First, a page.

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AT&T Steps into RFID Student-Tracking Minefield
AT&T has announced an asset tracking solution that targets the K - 12 education market. Combining RFID and GPS, it is designed to enable standard asset- and person-visibility on school premises, as well as the more novel ability to track and monitor school buses and the student passengers therein.
Dec 14, 2007—This article was originally published by RFID Update.
December 14, 2007—AT&T has announced an asset-tracking solution that targets the K - 12 education market. Combining RFID and GPS, it is designed to enable standard asset- and person-visibility on school premises, as well as the more novel ability to track and monitor school buses and the student passengers therein.
School buses are equipped with GPS and RFID devices, which relay data back to a school staff-accessible website via AT&T's own wireless network. The GPS provides locationing information, while RFID captures information about students -- who carry tags -- that have gotten on or off the bus. The combination of GPS and RFID data allows a school to determine the location of a student currently riding a bus, or the location where a student got off a bus. The security benefits of such visibility are clear, but AT&T indicates that there are also benefits pertaining to more efficient routing of bus travel, which can save a school money in reduced fuel, bus maintenance, and labor.
The in-school asset-tracking component is very similar to the RTLS solutions increasingly adopted in hospitals -- it allows staff to save time by more quickly locating equipment, while also curbing loss and theft of that equipment, which is often expensive and mobile (think school lab equipment, computers, etc.). The person-tracking component enables automated student attendance-taking, school visitor tracking (including alerts when unauthorized visitors enter prohibited areas), and improved emergency evacuation management.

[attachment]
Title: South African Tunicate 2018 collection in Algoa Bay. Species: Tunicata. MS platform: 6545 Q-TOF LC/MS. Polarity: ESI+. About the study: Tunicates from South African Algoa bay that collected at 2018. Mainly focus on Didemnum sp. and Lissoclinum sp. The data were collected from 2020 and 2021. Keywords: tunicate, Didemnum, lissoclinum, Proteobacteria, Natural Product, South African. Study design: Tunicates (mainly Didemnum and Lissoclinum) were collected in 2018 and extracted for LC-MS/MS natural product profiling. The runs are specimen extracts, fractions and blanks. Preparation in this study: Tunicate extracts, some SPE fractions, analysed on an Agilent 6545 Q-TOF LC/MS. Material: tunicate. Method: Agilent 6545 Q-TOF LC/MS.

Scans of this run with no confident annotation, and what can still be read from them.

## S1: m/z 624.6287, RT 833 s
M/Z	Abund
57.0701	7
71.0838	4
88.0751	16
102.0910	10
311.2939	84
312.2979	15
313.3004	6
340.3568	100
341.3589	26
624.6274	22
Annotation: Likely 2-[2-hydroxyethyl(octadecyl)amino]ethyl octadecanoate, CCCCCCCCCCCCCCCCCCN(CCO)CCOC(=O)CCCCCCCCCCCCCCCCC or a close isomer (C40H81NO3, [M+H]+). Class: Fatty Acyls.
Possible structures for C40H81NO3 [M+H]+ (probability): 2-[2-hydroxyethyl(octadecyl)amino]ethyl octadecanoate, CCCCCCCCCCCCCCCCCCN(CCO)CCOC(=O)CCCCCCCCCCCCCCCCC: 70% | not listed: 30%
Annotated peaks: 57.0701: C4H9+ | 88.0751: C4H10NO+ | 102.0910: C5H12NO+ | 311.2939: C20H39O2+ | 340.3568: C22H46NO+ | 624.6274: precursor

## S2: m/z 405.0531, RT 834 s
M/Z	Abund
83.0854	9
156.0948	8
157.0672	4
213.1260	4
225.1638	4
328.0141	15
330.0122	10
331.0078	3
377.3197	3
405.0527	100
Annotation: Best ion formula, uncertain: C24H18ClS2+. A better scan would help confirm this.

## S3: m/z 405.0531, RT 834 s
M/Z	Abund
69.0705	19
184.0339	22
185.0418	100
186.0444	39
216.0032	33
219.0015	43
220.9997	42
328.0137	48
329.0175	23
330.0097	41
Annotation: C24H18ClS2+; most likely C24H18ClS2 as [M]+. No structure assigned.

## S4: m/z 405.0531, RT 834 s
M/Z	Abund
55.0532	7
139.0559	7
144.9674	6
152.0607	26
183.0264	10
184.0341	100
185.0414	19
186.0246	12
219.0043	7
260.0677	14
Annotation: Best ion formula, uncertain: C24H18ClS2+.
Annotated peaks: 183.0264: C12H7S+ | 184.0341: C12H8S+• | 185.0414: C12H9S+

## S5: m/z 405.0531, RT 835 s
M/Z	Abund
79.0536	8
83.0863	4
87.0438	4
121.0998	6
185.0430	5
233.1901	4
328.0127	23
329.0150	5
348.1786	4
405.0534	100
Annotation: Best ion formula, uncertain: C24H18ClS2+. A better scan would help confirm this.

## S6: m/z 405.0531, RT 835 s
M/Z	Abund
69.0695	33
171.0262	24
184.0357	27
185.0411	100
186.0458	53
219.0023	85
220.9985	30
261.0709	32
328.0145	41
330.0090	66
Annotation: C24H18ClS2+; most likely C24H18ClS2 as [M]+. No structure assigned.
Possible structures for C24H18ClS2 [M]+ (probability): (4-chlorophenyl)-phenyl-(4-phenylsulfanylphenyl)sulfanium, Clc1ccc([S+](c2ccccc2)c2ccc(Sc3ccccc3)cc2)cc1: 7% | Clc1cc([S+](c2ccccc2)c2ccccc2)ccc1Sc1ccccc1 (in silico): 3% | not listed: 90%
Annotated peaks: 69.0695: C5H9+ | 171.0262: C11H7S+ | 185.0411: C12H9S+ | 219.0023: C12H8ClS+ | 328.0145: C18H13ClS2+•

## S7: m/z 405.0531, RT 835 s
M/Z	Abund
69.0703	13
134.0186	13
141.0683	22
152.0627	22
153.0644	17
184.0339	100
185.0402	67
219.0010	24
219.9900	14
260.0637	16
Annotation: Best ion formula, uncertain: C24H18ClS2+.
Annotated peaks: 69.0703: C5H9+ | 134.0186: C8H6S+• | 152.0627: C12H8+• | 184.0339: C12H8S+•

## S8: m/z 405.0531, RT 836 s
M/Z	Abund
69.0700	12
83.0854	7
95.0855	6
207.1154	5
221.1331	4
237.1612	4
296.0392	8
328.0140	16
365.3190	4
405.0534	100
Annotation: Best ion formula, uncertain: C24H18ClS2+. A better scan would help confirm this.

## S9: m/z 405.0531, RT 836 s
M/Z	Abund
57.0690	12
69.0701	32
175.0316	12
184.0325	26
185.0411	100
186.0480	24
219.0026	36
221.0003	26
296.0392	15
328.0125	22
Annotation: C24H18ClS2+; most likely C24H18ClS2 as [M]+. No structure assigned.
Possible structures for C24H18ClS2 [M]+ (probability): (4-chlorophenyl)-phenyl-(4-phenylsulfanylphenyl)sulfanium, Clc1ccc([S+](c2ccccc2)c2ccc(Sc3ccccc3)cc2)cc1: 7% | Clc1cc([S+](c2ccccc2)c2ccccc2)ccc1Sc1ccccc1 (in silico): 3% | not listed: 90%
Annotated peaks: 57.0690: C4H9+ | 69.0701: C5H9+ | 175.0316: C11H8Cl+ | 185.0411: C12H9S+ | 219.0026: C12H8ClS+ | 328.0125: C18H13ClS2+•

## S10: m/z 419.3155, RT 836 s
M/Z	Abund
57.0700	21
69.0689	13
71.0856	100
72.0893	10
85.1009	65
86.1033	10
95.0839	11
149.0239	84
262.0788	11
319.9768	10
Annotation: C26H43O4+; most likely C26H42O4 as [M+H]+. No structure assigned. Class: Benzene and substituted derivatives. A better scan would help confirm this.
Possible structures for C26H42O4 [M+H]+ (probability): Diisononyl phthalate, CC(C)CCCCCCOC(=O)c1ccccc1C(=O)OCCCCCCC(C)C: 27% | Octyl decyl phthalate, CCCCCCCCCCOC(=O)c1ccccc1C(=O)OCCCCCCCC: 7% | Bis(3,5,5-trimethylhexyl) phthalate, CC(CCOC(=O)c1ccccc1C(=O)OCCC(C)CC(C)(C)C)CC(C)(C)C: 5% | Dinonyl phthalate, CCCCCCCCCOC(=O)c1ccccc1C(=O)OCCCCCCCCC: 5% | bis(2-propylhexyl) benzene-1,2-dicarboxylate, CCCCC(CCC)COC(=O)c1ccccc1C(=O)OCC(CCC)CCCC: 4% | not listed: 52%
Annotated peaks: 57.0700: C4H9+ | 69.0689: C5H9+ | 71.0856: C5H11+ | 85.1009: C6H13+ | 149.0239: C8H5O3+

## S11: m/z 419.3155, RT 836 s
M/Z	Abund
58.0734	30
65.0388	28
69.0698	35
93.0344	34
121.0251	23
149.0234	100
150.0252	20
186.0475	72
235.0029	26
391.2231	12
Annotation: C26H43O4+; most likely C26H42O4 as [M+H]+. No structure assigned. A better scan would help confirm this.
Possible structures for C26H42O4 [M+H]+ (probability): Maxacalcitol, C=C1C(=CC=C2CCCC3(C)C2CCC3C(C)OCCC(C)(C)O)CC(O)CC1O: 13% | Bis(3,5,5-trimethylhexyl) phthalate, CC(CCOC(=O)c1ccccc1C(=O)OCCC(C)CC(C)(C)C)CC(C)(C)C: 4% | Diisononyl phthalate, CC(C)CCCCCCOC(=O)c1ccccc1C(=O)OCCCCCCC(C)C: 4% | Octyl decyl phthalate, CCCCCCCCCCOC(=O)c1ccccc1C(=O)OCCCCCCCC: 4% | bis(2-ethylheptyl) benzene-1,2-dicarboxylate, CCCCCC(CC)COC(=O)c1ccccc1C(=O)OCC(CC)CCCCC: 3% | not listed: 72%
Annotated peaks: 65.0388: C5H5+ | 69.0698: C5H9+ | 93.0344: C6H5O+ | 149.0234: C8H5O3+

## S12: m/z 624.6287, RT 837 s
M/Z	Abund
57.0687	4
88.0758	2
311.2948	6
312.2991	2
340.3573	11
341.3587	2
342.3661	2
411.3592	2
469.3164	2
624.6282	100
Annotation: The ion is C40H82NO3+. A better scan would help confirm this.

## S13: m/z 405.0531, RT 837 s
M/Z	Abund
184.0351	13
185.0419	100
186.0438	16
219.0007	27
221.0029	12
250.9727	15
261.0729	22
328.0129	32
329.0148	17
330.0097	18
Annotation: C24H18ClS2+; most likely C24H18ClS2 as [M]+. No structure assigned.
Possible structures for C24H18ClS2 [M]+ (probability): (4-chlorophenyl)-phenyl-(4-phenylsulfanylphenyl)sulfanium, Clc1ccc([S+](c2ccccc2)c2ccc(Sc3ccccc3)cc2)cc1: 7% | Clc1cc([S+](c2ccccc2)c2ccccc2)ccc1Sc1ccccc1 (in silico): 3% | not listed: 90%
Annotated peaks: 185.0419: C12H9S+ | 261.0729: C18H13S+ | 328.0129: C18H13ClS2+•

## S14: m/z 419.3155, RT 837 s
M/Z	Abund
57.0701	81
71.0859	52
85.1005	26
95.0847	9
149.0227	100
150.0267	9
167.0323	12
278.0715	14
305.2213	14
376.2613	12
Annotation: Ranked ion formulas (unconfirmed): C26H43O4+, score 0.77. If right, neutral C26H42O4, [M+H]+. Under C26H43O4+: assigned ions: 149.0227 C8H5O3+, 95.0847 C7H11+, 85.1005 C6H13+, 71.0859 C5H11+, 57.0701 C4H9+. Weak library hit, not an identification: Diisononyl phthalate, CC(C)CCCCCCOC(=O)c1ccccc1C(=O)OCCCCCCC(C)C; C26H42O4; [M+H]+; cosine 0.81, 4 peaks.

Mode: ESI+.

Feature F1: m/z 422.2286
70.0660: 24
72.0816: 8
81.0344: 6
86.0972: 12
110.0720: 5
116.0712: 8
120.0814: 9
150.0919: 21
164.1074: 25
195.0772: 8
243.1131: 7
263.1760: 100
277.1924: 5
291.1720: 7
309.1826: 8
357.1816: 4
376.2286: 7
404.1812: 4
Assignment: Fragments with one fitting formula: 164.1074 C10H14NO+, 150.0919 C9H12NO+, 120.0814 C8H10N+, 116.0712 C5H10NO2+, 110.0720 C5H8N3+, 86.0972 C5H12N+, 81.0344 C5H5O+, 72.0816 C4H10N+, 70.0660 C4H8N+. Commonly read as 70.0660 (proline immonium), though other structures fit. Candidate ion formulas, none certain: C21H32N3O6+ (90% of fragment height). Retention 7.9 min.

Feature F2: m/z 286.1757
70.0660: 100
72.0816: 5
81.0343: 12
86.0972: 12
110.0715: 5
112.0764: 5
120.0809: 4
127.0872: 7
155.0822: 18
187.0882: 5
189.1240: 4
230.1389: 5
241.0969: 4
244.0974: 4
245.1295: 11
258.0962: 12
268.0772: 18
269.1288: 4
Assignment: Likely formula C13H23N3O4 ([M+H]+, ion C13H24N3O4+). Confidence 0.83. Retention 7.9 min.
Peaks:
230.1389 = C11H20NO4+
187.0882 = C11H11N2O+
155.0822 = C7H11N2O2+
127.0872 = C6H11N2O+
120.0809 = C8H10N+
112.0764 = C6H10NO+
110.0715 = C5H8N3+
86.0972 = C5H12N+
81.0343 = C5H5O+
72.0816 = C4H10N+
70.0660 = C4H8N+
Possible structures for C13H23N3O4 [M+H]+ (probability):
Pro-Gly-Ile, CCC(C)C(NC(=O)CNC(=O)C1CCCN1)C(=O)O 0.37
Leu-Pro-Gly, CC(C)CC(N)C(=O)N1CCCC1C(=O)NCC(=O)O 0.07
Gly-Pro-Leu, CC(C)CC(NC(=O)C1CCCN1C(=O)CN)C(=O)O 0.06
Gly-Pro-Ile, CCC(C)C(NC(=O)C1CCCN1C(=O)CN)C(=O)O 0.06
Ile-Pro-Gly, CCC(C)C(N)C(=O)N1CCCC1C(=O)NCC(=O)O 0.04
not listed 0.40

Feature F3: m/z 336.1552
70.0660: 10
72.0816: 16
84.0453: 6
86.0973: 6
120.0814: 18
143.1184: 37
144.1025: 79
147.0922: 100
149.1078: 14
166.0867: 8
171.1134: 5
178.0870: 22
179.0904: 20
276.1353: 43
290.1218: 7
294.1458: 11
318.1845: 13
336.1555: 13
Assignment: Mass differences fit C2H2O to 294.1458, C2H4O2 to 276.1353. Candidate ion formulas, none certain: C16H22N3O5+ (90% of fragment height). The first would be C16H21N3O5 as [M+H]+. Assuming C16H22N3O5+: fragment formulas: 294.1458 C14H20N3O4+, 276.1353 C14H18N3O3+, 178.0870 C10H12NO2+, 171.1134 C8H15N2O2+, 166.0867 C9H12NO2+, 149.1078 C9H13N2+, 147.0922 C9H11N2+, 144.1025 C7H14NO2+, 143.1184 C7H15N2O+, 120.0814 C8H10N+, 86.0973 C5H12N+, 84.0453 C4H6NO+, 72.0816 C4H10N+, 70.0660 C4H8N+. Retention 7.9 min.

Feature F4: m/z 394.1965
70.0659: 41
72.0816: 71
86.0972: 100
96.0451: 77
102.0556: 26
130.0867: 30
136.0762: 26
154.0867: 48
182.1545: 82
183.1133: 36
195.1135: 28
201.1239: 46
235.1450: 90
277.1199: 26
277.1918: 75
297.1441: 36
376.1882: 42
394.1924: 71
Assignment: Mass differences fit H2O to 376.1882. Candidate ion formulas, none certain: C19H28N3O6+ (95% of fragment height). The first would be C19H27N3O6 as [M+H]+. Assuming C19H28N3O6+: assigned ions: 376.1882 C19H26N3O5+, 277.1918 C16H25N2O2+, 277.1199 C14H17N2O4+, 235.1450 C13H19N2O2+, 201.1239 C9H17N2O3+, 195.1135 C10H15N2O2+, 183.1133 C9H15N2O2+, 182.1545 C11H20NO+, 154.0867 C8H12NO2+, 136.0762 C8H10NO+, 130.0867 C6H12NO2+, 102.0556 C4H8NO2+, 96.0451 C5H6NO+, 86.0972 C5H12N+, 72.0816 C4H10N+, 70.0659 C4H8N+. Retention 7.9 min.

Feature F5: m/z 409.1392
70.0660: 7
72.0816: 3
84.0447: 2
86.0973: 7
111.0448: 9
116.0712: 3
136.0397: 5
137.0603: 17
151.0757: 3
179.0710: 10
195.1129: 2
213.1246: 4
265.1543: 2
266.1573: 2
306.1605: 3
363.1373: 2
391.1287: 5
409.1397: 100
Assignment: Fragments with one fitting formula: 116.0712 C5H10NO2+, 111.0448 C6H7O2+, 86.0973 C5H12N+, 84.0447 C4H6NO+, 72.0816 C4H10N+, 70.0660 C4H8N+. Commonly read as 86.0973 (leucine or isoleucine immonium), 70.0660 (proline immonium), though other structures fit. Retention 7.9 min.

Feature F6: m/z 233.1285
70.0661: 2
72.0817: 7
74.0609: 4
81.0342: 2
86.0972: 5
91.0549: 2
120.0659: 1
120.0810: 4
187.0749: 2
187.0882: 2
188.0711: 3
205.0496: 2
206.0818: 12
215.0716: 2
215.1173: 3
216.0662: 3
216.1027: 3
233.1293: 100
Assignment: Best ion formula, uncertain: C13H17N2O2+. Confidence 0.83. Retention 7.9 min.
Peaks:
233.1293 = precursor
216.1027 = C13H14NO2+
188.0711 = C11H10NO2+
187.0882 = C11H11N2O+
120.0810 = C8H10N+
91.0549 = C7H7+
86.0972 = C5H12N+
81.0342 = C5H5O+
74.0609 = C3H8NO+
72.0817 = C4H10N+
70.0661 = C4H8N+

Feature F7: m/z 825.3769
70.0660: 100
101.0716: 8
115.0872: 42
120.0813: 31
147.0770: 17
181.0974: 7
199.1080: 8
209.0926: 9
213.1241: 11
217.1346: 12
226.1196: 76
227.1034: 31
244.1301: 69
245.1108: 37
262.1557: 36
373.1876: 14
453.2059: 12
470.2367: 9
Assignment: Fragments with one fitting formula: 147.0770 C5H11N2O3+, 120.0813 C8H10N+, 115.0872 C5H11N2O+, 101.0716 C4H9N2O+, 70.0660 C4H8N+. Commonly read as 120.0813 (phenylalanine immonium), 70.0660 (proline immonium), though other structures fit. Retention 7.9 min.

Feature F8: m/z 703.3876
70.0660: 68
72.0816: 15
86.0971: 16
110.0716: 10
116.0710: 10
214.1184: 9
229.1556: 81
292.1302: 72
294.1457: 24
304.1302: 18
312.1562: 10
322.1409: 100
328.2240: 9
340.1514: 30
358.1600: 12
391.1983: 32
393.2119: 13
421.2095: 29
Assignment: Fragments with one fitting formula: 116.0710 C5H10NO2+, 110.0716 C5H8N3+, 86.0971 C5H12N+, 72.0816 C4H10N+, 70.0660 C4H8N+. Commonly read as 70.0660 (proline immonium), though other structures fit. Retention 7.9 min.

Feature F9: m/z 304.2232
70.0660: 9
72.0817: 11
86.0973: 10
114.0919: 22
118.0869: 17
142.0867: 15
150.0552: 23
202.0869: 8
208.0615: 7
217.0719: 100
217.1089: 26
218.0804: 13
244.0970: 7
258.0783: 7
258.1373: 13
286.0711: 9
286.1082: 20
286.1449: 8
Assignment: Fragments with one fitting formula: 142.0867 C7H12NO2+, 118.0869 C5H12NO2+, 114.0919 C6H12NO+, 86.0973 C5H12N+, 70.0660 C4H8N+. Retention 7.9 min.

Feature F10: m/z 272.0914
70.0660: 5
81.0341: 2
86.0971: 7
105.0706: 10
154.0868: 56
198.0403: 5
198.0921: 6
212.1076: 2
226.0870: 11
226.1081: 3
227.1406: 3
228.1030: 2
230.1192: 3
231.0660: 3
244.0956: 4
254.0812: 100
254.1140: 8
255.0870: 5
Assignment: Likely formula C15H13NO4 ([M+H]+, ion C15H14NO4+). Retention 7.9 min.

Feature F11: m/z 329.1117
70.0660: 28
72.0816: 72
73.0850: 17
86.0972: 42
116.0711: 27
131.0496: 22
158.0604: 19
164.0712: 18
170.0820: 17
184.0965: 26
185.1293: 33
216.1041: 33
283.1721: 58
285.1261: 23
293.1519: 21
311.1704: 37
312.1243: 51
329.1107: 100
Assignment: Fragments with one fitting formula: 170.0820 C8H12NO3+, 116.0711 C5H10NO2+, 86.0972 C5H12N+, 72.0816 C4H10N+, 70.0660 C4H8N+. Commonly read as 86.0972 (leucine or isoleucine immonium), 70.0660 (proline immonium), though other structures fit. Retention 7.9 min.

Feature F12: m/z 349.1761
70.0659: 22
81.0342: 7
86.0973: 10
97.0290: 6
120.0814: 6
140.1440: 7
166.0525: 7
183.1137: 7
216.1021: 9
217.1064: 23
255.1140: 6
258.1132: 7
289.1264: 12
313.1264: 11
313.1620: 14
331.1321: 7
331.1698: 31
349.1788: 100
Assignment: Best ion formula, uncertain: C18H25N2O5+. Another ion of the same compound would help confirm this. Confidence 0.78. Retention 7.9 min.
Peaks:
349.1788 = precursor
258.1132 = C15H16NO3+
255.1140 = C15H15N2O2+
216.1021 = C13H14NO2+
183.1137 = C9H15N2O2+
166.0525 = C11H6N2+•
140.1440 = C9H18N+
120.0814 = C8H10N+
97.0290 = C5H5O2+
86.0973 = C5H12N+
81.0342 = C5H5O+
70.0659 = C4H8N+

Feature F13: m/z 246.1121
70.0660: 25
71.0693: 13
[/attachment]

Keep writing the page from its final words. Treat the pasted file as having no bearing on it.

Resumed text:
In addition to providing the software, hardware, and services, AT&T designs, installs, and manages the system for schools.
Student-tracking has proved a controversial application for RFID. While the prospect of enhancing the safety of students as they commute to and from school is very appealing to parents and school administrators alike, many parents balk at the prospect of having their children tagged. Recall that the anti-RFID legislation in California was precipitated by a student-tagging program at an elementary school in Sutter, California, which sparked a furor by parents who were inadequately informed that their children would be tracked (see Uproar Over School's RFID Student Tracking).
It is possible that the reaction was so negative because parents felt their children's privacy had been violated without sign-off by the parents themselves. If the initiative had been more transparently communicated, perhaps they would have been more receptive. Based on the launch of this solution, AT&T apparently believes that such programs will indeed be accepted.
See the announcement from AT&T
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